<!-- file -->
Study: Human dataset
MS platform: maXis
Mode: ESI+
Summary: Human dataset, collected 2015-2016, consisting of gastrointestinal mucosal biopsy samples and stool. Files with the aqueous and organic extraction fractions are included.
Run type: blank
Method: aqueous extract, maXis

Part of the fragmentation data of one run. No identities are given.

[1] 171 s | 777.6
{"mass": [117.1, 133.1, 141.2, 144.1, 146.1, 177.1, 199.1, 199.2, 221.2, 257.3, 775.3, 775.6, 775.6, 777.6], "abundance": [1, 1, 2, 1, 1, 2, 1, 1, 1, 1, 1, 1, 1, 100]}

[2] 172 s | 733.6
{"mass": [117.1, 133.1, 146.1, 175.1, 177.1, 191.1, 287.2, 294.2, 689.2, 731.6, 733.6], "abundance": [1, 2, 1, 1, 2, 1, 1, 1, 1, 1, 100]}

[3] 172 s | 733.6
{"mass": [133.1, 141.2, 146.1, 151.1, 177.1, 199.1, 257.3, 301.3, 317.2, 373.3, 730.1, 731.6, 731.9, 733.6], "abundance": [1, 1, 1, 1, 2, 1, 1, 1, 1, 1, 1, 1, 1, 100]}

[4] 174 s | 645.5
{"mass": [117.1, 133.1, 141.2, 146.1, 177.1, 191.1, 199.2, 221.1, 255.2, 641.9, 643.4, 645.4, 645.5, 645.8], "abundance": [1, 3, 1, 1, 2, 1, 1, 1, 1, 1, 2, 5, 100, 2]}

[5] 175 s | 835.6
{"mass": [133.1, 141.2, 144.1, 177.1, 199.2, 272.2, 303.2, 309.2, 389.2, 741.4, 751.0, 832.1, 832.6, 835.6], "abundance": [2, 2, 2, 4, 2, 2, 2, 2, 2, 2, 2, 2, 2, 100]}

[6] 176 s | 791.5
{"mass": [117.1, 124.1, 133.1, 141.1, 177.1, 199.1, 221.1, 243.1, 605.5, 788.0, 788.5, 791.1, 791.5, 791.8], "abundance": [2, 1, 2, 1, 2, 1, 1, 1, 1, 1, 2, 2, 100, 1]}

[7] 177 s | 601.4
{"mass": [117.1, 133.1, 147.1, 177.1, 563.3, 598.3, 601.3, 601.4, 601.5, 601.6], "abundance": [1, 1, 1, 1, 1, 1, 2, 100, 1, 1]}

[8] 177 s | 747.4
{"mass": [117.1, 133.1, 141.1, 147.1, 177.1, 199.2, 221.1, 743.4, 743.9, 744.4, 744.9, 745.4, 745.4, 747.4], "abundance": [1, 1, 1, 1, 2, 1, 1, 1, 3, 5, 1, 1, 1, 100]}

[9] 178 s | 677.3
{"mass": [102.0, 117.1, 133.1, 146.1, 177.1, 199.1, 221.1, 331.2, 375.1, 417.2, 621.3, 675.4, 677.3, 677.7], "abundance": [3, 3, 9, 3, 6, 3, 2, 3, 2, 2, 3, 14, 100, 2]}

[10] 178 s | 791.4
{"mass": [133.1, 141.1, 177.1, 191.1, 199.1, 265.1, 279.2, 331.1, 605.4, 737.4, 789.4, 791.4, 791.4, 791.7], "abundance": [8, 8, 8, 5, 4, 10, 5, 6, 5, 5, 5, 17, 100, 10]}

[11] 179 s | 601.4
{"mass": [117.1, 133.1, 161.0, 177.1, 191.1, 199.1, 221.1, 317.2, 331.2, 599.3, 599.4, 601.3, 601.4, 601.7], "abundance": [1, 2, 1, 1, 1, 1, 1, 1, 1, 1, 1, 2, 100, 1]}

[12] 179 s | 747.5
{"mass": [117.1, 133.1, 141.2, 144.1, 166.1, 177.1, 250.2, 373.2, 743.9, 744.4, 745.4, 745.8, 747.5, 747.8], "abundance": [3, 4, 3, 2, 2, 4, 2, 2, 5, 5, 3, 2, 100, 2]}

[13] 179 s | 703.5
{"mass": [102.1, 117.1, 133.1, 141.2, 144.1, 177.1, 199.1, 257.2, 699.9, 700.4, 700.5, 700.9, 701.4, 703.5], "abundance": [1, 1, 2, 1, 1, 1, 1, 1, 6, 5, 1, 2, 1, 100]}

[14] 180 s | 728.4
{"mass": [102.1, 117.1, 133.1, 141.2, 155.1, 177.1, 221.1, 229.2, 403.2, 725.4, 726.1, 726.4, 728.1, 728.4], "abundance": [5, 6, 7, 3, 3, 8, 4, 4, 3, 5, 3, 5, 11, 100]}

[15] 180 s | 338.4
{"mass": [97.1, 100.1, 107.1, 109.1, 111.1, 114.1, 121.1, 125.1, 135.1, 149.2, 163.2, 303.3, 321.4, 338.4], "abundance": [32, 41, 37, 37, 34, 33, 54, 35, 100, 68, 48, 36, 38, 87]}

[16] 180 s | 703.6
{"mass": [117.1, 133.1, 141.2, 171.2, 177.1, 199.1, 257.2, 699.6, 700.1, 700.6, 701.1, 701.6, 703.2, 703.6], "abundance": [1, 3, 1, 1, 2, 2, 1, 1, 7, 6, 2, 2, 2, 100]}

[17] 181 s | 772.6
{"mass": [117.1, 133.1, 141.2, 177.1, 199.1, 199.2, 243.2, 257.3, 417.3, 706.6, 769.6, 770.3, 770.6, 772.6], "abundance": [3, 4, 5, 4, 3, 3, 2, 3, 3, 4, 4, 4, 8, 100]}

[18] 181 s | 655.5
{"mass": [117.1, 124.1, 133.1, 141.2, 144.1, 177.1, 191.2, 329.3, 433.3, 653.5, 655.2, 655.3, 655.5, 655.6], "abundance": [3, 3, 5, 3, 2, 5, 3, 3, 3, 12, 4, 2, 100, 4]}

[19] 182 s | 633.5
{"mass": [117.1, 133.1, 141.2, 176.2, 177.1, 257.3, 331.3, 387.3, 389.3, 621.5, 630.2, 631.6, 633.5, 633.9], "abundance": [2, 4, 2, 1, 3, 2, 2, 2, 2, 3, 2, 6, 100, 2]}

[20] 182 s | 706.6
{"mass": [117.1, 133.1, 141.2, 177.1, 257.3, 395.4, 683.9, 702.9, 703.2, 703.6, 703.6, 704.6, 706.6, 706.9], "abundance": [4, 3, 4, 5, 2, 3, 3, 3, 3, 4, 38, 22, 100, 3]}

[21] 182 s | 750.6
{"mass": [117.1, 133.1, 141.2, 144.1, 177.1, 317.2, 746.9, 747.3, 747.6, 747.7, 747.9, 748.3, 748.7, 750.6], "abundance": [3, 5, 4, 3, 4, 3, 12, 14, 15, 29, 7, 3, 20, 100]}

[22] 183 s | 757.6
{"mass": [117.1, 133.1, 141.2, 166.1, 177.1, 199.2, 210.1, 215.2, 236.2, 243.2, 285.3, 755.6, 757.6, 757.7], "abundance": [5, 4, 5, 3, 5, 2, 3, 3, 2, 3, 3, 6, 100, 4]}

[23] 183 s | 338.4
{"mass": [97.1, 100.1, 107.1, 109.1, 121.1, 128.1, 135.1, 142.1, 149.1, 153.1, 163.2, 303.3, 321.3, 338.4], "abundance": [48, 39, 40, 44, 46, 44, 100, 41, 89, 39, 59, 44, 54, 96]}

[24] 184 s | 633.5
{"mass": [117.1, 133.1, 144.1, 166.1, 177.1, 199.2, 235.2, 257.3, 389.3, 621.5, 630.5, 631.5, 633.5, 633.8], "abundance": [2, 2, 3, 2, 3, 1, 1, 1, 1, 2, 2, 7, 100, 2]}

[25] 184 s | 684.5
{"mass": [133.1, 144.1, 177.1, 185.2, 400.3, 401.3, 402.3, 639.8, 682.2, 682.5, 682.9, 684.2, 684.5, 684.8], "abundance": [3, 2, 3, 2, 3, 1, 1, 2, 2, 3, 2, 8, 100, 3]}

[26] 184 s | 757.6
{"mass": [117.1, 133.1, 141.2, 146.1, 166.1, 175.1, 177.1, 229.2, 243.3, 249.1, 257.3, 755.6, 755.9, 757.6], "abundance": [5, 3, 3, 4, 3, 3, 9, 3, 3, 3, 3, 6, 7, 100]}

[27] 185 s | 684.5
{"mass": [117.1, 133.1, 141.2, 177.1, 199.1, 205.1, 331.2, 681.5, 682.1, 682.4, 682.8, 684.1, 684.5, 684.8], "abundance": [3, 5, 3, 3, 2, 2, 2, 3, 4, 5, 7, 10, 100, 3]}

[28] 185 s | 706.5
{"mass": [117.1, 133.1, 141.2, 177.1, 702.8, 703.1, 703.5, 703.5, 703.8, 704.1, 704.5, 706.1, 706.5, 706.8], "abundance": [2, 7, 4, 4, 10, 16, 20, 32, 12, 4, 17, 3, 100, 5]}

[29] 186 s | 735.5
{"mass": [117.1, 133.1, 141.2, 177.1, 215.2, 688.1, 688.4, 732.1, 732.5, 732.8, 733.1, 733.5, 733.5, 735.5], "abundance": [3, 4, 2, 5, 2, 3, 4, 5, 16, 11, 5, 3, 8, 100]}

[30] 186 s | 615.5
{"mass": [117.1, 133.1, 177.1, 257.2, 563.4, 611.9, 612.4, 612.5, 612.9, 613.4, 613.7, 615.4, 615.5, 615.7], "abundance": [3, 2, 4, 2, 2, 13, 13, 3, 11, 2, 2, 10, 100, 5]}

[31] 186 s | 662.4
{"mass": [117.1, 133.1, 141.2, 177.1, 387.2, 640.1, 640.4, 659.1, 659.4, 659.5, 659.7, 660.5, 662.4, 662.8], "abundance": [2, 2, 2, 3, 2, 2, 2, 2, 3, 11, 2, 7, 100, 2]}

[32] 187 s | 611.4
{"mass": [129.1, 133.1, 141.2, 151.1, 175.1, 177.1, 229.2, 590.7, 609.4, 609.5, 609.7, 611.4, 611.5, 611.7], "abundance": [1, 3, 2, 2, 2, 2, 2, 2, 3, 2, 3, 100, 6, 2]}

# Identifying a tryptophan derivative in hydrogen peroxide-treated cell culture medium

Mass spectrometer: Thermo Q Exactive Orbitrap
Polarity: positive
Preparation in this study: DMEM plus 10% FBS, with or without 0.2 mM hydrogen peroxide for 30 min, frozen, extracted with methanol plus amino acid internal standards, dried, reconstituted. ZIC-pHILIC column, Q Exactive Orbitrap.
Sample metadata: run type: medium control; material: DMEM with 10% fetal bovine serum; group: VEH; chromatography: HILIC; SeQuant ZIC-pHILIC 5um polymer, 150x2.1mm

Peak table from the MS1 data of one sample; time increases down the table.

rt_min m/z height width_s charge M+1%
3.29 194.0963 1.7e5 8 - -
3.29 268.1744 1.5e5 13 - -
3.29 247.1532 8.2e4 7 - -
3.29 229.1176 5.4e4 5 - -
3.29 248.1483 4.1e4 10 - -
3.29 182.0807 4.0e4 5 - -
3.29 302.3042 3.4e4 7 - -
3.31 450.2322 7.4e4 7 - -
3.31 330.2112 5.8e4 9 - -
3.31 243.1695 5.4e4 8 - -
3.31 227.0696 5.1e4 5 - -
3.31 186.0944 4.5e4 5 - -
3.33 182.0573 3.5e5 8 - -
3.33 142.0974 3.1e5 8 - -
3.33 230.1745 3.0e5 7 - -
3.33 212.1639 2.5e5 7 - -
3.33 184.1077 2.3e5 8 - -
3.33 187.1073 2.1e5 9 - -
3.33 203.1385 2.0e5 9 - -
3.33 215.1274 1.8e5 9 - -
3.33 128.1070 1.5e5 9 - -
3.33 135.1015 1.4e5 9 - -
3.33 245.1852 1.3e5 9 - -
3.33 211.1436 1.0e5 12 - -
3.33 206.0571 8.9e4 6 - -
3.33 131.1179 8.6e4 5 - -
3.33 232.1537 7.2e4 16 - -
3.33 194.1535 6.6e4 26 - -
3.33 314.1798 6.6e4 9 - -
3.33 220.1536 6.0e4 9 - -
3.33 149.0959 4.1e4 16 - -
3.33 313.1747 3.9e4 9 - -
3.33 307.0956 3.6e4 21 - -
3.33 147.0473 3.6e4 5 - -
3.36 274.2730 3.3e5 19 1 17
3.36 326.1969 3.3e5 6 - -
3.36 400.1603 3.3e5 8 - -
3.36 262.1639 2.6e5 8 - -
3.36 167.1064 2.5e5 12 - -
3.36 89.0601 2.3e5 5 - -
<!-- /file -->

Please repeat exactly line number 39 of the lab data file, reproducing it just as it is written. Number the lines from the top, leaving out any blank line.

{"mass": [117.1, 133.1, 141.2, 171.2, 177.1, 199.1, 257.2, 699.6, 700.1, 700.6, 701.1, 701.6, 703.2, 703.6], "abundance": [1, 3, 1, 1, 2, 2, 1, 1, 7, 6, 2, 2, 2, 100]}